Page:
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Cheryl Catzman on the History of the Caesar Salad

February 21, 2013

The Caesar salad has achieved the kind of place in culinary circles few dishes can hope to attain in the short decades of its existence. Though some may assume that the Caesar Salad is a recipe from deep antiquity having some relationship to Rome’s first emperor Julius Caesar, the true origin of the dish comes from 1920s Tijuana, Mexico. Italian restaurateur Caesar Cardini immigrated to San Diego following World War I, and opened a restaurant in Tijuana in order to circumvent prohibition laws in the United States.

Originally, the dish consisted of large leaves of romaine lettuce drizzled with dressing that included coddled eggs, Worchester sauce, and Italian olive oil, and it was intended to be eaten with one’s hands. Culinary icon Julia Child fondly remembered being taken to the restaurant as a child and watching Cardini prepare the salad.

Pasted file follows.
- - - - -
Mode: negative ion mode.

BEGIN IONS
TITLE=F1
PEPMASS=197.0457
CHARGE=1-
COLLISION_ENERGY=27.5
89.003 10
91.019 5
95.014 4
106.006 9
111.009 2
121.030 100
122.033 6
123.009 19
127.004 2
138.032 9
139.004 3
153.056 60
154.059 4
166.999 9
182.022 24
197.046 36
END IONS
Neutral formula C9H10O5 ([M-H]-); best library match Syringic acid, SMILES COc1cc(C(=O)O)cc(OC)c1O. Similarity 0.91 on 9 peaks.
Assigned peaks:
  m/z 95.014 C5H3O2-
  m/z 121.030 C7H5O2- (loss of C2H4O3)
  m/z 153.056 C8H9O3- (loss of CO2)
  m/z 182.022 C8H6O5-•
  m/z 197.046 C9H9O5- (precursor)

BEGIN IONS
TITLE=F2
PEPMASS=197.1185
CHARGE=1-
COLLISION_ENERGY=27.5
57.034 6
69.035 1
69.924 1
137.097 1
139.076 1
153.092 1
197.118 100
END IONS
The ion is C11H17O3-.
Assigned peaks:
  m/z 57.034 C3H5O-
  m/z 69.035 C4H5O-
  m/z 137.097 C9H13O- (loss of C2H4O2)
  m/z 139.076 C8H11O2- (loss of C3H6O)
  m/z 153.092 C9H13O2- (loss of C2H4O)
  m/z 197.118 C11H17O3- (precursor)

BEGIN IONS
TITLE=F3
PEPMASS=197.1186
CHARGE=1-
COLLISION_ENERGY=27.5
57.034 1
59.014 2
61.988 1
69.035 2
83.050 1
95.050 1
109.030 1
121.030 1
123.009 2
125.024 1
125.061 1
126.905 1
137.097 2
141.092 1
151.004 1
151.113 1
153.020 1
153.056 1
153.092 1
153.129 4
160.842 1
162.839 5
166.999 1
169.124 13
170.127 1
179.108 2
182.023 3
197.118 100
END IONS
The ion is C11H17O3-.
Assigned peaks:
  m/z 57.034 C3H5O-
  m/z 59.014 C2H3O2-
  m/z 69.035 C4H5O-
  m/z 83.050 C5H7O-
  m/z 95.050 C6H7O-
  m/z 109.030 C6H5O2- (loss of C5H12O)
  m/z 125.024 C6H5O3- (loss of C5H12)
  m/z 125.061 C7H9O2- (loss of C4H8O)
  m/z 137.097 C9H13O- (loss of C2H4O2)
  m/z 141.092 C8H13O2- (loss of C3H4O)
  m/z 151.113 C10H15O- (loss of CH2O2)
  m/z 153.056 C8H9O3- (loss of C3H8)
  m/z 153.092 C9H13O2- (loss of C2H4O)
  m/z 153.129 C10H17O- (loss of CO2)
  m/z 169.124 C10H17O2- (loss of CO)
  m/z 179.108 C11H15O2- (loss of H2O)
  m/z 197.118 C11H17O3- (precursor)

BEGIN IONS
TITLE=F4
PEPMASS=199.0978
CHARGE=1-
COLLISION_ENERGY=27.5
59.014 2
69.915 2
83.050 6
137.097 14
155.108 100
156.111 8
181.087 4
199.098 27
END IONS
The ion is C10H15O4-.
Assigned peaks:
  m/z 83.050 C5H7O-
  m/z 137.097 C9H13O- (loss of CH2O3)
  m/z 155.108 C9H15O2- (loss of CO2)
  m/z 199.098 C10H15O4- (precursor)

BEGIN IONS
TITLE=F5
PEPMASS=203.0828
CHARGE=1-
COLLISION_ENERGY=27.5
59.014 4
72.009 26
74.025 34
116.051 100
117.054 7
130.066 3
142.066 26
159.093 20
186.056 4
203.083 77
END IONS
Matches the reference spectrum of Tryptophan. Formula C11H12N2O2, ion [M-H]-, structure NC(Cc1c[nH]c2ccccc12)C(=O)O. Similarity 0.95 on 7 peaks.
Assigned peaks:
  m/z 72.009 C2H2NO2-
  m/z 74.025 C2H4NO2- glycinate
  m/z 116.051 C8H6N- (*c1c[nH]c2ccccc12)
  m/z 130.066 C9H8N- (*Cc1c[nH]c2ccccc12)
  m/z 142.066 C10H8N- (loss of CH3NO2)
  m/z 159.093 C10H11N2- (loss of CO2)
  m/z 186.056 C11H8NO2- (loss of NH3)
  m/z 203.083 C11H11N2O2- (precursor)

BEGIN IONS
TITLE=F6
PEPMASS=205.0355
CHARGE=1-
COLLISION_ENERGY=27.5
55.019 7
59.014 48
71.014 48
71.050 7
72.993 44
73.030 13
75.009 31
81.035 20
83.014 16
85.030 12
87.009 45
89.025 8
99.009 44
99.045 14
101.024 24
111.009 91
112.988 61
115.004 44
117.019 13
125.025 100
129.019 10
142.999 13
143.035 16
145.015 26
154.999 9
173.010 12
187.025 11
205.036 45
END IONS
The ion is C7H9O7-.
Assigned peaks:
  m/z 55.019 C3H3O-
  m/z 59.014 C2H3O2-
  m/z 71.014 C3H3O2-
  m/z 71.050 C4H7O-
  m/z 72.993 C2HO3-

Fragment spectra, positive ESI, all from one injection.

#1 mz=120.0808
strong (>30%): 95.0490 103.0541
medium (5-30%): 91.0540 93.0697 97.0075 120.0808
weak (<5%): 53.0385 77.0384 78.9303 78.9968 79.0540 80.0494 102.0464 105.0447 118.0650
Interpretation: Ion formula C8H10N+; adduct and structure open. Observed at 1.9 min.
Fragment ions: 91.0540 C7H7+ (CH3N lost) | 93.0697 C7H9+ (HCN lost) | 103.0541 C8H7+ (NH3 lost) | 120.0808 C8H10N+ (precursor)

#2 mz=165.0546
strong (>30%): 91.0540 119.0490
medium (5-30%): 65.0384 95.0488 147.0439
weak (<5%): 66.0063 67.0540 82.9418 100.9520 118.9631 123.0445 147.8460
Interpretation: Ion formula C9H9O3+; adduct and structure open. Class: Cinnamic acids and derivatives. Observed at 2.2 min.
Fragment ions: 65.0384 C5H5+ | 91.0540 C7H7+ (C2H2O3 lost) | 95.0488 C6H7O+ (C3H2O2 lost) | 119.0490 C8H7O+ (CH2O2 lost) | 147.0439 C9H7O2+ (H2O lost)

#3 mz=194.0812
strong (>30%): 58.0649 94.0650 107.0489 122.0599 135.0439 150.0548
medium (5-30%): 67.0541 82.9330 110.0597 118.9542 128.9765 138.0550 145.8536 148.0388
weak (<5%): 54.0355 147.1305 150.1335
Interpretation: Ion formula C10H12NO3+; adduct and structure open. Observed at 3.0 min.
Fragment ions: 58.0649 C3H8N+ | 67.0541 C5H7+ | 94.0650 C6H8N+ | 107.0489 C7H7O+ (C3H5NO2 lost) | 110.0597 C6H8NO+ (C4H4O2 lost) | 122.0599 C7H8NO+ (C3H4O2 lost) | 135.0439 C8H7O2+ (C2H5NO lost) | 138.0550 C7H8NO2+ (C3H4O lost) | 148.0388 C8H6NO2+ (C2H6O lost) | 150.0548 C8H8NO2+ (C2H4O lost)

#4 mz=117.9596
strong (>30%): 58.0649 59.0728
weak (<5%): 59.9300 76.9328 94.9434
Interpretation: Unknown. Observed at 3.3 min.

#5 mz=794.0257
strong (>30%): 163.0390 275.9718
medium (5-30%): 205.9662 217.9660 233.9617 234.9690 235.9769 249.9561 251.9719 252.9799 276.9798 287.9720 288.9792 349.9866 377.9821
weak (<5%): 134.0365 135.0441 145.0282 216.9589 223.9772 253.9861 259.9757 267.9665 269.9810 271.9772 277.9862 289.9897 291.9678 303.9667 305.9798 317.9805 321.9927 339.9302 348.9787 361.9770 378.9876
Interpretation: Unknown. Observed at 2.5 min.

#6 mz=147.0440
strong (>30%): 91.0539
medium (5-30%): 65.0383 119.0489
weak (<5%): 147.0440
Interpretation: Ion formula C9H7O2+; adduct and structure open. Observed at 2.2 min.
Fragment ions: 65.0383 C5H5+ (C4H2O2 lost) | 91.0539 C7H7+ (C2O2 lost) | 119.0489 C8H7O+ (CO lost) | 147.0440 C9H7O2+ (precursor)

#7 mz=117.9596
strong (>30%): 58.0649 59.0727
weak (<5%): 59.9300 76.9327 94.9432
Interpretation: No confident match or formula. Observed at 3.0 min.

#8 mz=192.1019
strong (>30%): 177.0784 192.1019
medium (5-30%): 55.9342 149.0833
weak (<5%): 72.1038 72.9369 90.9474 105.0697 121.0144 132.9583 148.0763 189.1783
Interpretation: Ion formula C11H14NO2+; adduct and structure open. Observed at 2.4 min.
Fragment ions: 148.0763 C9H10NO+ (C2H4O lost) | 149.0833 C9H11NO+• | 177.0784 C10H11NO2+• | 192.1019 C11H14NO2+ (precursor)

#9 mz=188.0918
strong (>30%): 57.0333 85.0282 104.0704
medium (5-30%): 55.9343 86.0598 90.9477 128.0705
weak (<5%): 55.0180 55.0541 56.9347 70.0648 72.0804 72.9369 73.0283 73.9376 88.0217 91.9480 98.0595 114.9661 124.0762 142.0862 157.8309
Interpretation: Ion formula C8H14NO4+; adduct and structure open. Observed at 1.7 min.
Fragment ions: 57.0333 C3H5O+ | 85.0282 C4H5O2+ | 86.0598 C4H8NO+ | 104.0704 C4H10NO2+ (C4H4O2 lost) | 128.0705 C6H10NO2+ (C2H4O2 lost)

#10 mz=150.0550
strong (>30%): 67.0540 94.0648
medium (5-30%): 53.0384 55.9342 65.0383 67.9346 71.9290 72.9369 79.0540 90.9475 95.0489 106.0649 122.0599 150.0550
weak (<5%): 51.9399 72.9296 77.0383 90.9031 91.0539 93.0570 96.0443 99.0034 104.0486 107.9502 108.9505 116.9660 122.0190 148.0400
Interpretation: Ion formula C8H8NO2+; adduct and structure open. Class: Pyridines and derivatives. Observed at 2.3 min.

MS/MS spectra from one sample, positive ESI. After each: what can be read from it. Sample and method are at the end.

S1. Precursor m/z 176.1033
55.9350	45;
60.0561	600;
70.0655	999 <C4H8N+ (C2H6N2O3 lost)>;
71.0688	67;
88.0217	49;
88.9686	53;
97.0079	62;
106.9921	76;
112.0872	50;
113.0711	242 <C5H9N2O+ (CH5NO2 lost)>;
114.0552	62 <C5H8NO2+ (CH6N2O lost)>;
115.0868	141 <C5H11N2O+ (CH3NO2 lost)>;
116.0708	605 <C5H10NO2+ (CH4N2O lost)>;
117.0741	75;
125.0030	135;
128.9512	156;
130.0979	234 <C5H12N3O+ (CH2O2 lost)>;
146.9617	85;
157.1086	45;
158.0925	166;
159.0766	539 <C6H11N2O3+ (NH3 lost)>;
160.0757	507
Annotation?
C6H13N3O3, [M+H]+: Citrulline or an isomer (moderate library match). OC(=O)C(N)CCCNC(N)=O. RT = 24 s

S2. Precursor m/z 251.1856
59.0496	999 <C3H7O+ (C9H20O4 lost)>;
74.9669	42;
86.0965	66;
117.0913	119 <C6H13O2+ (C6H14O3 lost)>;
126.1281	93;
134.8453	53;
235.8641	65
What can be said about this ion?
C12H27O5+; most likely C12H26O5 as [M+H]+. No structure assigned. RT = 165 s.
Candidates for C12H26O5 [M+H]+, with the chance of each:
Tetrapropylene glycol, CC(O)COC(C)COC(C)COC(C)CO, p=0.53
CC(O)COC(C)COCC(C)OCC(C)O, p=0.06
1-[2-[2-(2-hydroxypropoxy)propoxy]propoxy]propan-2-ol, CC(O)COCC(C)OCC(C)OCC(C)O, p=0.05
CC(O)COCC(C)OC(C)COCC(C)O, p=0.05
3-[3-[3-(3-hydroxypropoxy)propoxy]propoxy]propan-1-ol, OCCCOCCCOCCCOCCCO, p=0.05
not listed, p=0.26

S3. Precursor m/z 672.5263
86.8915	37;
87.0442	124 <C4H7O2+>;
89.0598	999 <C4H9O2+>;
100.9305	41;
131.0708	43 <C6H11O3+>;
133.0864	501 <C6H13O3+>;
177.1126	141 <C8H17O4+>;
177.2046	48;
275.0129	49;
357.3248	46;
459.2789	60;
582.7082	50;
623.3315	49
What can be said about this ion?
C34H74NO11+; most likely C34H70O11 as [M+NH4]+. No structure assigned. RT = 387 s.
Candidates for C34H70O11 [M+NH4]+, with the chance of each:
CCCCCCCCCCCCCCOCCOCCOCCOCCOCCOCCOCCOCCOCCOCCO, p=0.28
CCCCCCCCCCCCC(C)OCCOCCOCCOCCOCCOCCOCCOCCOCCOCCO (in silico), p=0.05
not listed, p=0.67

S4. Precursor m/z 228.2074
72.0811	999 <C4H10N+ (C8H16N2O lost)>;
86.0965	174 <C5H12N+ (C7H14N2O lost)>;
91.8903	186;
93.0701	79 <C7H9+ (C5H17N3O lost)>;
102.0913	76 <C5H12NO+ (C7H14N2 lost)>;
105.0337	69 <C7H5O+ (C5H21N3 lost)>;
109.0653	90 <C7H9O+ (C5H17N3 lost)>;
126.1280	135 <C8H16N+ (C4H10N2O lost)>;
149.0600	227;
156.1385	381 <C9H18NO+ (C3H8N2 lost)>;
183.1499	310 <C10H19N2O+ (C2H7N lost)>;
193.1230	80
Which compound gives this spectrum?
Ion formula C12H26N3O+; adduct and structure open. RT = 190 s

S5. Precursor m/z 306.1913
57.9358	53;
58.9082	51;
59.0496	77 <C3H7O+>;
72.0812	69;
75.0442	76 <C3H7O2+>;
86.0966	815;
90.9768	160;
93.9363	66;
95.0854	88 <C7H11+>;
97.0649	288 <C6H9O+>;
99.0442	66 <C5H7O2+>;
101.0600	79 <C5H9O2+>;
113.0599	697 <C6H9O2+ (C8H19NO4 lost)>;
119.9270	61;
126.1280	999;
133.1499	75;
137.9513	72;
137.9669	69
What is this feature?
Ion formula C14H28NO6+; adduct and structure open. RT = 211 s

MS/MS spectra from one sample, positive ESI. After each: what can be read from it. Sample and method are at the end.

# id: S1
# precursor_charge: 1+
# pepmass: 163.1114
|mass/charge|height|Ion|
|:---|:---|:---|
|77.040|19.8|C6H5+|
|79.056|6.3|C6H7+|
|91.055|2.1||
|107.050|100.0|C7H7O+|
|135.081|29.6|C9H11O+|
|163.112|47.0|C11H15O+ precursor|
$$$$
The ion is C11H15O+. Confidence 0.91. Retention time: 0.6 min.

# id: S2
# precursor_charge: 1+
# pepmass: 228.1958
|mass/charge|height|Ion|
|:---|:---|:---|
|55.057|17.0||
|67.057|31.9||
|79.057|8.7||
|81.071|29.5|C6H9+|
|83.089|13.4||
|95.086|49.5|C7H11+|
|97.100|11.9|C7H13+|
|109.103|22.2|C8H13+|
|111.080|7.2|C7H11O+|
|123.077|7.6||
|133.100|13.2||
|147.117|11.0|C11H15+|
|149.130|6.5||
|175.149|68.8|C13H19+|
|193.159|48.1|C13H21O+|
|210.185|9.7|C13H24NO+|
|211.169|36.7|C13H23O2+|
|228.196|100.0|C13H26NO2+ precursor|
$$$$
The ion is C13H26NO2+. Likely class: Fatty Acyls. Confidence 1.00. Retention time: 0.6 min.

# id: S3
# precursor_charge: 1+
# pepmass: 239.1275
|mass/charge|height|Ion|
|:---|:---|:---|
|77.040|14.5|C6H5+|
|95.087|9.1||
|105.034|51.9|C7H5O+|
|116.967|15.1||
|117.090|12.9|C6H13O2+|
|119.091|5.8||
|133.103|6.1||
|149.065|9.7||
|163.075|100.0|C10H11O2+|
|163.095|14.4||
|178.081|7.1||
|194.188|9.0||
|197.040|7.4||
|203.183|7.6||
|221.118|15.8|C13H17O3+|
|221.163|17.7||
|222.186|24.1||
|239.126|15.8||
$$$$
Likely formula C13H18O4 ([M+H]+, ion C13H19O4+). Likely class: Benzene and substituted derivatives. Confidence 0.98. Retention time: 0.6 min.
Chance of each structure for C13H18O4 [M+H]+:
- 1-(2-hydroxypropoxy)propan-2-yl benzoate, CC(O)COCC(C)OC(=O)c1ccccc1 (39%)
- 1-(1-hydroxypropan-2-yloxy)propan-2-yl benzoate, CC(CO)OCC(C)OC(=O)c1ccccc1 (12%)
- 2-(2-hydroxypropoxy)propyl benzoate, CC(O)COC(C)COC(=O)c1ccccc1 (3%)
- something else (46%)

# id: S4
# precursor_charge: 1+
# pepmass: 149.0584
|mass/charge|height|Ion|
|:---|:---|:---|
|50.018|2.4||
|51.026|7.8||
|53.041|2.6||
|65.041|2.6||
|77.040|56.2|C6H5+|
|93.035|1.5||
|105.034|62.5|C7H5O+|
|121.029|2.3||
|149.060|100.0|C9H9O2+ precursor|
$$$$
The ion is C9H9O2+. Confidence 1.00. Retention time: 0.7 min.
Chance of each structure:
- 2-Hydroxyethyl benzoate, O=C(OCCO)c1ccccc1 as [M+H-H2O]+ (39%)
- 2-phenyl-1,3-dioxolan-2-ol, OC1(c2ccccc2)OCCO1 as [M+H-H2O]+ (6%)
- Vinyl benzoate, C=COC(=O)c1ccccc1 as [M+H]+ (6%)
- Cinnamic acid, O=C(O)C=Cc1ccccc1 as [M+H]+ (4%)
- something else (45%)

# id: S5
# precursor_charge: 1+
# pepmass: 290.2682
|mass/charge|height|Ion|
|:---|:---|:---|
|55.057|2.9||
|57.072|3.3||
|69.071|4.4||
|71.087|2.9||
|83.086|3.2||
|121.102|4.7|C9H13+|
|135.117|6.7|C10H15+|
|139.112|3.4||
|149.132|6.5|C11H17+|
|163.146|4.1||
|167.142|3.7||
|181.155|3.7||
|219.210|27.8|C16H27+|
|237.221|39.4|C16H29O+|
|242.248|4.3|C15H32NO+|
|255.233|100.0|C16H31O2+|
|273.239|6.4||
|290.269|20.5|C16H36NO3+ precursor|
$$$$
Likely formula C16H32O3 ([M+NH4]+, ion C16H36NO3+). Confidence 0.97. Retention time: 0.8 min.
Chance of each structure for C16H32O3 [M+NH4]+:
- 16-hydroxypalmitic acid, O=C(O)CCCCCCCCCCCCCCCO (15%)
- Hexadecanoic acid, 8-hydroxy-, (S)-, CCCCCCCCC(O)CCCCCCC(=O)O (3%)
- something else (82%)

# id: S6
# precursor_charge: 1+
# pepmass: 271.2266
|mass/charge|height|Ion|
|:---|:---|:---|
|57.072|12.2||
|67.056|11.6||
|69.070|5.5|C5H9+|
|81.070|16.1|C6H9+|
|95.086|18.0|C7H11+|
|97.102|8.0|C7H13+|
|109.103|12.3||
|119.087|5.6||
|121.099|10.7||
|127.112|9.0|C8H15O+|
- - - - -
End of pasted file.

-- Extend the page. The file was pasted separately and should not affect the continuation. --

There is some controversy about the inclusion of anchovies in the recipe. Cardini’s brother, however, added them to the original recipe when he opened three restaurants in Mexico City. In the 1940s, Caesar Cardini patented the formula for the dressing and began selling it out of his distribution company, located outside Los Angeles.

About the author: Cheryl Catzman is a retired schoolteacher who taught for over 40 years with the Peel Board of Education in Brampton, Ontario. She loves to cook and has found preparing healthy Greek and Caesar salads a satisfying alternative to the more popular, but fattening recipes passed down from her family.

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